first column lighten colors next to them, and opposite
filters darken colors on the print. For example, a yellow-
green No. 11 filter lightens subjects that are yellow-green
or yellow and darkens subjects that are violet. A No. 44
cyan filter lightens blue and blue-green and darkens light
red and orange.
USING FILTERS IN BLACK-AND-WHITE
Filters may be used in black and white photography
for the following major reasons:
To make the tones of gray in the final product
conform more closely to the visual effects of
colors in the original scene.
To provide scenic contrast, such as darkening the
sky so that clouds stand out. You can use a
No. 15 or a No. 25 filter for this purpose.
To lighten or darken a color to make it
disappear or stand out in sharp contrast. An
example of this could be photographing an old
document that is written in blue ink and has
yellowed with age. Here, a deep yellow filter
would darken the blue writing, and at the same
time, lighten and possibly remove the yellow
Whenever you use a filter, you must change the
exposure. The amount of change depends on the
sensitivity of the film to the colors absorbed by the filter
as well as the quantity of that color in the type of light
used. The effects of the filter in terms of exposure
correction are given on the film data sheet as a filter
The filter factor may be applied to the exposure by
opening the diagram one f/stop each time the filter factor
is doubled. Thus a factor of two requires that the diagram
be opened one f/stop larger than is needed for correct
exposure without a filter; a factor of four call for two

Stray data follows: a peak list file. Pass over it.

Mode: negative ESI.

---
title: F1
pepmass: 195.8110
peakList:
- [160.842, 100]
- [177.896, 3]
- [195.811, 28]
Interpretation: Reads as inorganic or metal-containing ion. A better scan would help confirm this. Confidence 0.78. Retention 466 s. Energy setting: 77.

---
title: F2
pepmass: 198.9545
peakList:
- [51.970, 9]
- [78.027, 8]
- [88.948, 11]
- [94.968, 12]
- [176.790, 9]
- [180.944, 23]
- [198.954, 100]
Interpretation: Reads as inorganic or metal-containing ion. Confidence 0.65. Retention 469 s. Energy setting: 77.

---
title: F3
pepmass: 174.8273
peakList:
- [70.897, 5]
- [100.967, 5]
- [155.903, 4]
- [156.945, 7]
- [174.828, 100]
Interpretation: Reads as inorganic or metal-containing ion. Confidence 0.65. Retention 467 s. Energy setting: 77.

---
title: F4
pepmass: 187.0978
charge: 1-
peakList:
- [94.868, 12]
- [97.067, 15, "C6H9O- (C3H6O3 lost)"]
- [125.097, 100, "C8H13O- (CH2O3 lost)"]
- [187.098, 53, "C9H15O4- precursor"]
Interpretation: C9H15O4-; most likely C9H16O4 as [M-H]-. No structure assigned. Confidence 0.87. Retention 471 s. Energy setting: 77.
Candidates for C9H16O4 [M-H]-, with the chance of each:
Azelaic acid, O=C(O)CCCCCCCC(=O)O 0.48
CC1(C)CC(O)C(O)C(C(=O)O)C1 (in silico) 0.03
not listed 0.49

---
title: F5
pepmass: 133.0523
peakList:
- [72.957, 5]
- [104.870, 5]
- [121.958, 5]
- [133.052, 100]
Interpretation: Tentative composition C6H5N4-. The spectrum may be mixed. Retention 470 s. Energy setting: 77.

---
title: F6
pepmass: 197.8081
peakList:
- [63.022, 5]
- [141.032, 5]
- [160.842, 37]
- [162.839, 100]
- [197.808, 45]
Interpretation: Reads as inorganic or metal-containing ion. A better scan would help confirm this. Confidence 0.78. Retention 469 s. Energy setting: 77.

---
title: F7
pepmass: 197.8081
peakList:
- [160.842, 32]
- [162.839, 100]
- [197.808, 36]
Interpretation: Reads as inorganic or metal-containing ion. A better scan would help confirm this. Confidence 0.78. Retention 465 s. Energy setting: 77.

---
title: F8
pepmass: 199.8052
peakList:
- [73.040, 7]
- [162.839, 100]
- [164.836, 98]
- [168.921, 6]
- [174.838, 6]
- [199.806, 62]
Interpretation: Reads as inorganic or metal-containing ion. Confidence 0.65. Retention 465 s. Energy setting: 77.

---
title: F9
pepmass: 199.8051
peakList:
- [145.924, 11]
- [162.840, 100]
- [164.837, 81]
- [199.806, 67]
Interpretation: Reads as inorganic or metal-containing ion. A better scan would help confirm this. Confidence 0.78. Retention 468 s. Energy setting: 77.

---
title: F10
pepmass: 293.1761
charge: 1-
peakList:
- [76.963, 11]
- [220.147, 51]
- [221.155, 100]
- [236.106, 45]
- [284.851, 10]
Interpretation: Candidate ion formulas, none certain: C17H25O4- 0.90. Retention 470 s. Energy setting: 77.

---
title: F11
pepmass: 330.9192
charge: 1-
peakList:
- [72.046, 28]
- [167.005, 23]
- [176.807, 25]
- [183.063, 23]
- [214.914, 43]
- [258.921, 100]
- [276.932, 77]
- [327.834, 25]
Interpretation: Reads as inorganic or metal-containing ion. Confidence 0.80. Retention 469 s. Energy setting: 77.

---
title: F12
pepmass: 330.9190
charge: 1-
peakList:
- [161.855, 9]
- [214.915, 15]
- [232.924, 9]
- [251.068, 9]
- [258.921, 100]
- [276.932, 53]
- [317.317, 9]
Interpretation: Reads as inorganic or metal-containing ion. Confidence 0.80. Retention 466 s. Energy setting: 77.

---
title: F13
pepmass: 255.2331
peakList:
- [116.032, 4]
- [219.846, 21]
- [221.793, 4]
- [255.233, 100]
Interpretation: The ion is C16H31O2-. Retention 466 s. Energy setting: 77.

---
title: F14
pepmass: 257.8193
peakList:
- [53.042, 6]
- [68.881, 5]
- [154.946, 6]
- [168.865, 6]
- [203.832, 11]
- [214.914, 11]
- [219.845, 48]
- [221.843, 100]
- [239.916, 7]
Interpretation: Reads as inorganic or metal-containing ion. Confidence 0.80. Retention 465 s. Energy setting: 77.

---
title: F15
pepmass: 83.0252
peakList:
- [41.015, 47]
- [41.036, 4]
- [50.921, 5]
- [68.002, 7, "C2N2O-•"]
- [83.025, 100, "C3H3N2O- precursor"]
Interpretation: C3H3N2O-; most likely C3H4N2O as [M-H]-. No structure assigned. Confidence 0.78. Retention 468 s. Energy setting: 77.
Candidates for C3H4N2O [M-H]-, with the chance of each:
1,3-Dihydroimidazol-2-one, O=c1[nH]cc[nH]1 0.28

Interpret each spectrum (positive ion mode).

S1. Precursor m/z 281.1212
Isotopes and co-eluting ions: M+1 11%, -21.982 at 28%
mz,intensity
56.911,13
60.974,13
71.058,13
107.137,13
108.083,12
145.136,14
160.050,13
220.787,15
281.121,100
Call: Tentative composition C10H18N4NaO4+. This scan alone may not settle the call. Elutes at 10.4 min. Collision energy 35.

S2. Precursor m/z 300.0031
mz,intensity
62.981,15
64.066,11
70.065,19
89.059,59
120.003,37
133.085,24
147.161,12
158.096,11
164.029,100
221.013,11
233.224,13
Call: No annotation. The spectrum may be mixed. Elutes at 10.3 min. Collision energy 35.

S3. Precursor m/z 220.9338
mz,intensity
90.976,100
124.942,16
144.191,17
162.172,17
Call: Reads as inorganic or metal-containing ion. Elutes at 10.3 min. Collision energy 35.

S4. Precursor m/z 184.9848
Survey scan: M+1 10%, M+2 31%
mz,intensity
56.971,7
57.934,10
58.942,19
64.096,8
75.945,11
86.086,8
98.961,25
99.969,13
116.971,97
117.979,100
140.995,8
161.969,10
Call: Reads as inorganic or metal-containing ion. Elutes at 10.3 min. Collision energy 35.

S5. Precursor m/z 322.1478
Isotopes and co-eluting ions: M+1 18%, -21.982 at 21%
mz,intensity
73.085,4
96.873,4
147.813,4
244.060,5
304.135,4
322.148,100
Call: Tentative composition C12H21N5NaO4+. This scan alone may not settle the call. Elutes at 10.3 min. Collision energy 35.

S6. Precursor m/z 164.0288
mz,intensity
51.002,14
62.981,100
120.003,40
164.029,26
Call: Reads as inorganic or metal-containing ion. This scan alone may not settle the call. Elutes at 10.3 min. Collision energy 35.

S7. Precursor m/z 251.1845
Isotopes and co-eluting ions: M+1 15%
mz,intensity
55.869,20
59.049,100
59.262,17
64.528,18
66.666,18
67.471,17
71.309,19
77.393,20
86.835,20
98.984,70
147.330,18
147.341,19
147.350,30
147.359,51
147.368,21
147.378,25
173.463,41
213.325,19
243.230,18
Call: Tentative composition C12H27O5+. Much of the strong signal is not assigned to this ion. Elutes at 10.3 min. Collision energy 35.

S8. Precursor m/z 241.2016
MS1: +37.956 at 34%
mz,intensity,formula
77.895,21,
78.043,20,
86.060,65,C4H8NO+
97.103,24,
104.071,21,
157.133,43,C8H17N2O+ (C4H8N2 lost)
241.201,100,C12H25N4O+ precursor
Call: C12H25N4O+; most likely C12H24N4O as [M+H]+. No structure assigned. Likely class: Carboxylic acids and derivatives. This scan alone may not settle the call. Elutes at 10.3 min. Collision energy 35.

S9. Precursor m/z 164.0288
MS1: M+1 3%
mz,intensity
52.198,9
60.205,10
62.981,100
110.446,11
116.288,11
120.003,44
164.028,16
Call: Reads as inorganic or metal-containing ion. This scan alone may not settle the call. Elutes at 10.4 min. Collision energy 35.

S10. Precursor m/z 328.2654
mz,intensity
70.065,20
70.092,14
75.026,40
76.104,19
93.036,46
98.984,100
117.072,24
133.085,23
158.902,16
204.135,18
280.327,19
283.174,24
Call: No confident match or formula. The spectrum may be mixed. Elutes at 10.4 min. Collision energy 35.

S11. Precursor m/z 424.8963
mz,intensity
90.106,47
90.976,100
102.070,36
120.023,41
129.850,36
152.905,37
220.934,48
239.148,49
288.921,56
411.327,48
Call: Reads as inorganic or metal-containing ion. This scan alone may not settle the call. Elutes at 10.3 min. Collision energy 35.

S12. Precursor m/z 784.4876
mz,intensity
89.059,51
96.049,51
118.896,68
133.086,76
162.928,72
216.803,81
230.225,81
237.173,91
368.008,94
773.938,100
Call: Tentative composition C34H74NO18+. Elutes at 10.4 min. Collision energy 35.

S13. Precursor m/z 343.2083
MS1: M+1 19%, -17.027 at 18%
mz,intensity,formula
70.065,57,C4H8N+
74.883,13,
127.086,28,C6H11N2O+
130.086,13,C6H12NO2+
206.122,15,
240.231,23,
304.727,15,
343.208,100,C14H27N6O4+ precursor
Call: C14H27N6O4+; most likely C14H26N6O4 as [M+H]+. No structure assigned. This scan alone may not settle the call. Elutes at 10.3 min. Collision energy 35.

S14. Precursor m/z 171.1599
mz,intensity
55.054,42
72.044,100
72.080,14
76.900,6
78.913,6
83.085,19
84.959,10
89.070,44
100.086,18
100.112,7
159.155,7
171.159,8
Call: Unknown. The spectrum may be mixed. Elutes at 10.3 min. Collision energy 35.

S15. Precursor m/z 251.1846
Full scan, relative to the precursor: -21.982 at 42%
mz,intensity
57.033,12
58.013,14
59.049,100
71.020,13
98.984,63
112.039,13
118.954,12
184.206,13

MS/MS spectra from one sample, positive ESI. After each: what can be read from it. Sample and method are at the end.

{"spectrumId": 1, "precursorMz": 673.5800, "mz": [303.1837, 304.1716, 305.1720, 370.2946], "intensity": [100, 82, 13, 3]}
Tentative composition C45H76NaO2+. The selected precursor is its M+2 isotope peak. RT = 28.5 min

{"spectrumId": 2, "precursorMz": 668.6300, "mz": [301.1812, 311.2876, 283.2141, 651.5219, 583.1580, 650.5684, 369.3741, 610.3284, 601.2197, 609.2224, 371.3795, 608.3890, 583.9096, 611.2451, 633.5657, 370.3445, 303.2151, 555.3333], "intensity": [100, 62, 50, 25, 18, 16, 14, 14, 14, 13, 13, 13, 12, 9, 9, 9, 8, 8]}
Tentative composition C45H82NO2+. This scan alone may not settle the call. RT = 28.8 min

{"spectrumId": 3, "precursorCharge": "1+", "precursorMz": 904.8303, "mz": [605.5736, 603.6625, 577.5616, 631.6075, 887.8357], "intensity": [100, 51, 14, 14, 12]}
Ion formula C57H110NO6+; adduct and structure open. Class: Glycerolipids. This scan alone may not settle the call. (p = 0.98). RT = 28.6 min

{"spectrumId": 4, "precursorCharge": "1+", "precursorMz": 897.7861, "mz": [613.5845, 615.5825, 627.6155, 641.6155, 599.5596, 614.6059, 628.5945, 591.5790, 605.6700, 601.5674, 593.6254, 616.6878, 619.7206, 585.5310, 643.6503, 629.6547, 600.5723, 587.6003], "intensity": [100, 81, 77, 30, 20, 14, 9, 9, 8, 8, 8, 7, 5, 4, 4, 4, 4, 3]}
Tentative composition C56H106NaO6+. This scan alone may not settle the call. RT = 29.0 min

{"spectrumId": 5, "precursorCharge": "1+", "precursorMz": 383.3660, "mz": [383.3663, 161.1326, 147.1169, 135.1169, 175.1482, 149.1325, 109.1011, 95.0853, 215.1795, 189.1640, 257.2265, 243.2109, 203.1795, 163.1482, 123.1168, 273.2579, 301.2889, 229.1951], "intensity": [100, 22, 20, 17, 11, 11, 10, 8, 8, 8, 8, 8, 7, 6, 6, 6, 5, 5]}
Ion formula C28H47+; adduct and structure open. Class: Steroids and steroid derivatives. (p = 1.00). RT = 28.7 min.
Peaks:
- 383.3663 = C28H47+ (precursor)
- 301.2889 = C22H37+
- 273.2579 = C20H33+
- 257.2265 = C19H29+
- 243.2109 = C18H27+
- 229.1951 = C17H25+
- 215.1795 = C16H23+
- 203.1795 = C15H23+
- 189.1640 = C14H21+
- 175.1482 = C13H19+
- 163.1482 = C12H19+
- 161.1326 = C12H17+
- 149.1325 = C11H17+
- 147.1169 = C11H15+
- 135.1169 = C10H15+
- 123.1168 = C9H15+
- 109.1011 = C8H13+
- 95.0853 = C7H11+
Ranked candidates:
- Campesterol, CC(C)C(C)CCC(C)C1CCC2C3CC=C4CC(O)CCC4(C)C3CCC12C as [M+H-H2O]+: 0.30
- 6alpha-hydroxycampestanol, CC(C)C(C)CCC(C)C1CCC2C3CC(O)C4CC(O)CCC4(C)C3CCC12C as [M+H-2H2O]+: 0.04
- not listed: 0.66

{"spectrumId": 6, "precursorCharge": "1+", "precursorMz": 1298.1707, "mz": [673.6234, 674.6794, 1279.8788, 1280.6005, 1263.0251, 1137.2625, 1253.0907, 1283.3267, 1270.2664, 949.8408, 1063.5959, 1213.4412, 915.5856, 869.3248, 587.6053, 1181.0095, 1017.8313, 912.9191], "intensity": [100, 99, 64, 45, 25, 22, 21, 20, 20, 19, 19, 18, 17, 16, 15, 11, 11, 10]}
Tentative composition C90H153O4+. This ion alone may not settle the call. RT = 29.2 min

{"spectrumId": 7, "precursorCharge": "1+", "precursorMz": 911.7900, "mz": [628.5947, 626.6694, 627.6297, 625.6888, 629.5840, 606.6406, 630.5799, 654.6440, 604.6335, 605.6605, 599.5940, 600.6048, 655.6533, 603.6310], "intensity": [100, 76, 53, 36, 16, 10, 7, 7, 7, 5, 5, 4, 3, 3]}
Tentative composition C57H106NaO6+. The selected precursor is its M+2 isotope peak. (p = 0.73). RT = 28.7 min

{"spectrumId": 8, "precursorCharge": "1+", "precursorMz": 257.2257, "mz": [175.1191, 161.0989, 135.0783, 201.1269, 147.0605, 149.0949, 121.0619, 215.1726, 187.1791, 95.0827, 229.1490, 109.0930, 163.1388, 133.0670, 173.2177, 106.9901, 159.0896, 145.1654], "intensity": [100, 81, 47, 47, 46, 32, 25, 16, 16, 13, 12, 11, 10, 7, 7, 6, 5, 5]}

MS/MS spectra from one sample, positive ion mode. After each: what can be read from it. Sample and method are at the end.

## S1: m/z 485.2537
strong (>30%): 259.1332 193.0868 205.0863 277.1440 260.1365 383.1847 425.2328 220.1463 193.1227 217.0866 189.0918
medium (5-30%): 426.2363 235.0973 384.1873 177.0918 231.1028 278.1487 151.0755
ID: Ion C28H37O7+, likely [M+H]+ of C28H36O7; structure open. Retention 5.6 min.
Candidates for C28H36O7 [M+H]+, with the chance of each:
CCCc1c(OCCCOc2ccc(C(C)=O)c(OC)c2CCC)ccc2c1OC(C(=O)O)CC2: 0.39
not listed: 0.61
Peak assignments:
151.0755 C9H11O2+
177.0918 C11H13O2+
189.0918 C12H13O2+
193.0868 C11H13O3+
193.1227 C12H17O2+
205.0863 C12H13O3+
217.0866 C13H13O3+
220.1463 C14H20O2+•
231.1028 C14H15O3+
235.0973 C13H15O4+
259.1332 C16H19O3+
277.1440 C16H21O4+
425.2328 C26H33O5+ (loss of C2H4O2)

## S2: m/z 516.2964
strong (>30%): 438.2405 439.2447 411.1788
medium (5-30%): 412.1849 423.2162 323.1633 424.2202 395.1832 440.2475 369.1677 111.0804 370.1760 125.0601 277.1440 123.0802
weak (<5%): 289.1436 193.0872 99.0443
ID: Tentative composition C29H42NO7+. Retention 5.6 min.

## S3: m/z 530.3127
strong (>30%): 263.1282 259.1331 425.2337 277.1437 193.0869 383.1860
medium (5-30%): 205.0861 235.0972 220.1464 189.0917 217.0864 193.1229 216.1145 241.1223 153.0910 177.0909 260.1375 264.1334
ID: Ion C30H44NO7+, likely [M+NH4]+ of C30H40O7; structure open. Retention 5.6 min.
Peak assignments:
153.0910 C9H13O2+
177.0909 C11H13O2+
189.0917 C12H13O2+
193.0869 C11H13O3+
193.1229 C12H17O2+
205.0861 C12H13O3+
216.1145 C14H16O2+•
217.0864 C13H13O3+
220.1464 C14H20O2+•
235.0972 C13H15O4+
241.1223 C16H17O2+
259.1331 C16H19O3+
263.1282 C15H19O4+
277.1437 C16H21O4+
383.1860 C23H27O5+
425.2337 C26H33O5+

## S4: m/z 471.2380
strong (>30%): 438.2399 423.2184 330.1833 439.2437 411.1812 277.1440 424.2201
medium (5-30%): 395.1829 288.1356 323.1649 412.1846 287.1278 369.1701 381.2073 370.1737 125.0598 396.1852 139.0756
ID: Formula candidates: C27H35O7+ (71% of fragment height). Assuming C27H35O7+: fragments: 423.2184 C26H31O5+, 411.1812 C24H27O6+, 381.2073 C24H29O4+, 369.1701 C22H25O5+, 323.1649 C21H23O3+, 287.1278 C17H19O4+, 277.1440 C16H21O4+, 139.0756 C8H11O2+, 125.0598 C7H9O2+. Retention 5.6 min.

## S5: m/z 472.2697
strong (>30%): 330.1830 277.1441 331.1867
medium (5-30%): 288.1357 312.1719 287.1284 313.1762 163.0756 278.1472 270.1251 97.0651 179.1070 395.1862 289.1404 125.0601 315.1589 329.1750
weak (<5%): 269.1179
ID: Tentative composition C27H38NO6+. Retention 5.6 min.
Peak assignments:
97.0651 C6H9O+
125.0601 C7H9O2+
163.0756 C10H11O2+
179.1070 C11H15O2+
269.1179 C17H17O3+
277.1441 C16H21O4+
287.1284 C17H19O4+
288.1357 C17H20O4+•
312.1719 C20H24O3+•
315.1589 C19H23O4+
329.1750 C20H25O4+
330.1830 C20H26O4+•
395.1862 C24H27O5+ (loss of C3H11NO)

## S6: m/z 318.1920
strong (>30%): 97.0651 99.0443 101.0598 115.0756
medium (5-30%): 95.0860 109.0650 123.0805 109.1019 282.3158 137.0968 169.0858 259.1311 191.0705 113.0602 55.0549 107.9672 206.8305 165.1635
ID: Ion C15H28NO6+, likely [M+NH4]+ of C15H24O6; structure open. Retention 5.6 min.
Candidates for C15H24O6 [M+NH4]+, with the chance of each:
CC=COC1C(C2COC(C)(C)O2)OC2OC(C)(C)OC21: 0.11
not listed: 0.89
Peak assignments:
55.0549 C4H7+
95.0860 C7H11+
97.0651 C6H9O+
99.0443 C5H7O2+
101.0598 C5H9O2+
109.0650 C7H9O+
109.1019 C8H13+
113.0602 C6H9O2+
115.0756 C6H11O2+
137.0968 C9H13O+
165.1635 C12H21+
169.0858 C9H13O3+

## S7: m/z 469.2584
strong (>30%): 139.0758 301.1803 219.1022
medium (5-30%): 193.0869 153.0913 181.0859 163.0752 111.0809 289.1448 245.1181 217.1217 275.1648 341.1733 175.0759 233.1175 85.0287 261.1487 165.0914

f/stops, a factor of eight for three f/stops, and so on.
An easy formula for determining exposure correction
when you are using a filter is to divide the film speed by
the filter factor and use the results as a corrected film
speed on your exposure meter. As an example, when you
use a black-and-white film with an ISO of 400 and a No.
11 filter (filter factor four), divide four into 400 and use
the results, 100, as the film speed on the exposure meter.
When using this method, make sure you return the meter
dial to the correct film speed after using the filter.
FILTER FOR COLOR PHOTOGRAPHY
Problems associated with color materials are quite
different from those encountered with black-and-white
materials. In color photography, the main problem is
achieving correct color balance. The principal factor
involved is the color temperature of the light source being
used to illuminate the subject. This provides a natural
appearance to the final product. Filters for color
photography are classified as light balancing, conversion,
and color compensating.
Light Balancing Filters
Light balancing filters come in two series (not to be
confused with a series that indicated physical size): the
series 81 (yellowish filters) are used to lower the color
temperature of light source, and the series 82 (bluish
filters) are used to raised the color temperature of light
from a light source. Both series are used when a tungsten
light source is used with color film.
Conversion filters are used in color photography
when a significant adjustment of an exposing light is
required to convert the color quality of the exposing light
the color temperature for which a film is balanced.
Conversion filters generally come in two series. The
80 series of filters are blue in color and convert tungsten
light to color qualities acceptable for use with daylight
film. The 85 series are amber in color and convert
daylight to color qualities acceptable for use with tungsten
The correct filter to use for a given situation with a
given film can be determined by reading filter and film
data sheets. If your are in doubt, seek help from your ship
or base imaging facility.
Color Compensating Filters
Color compensating (CC) filters are used to adjust
the overall color balance obtained from color film,
particularly slide film. Without the use of color
compensating filters, improper color cast can result.
For cameras, CC filters are normally used to color
balance the light from sources, such as fluorescent,
tungsten, and mercury-vapor lights, and the bounce light
reflected from colored surfaces. They are also used to
balance lighting effects under unusual circumstances (such
as underwater lighting). These filters can be used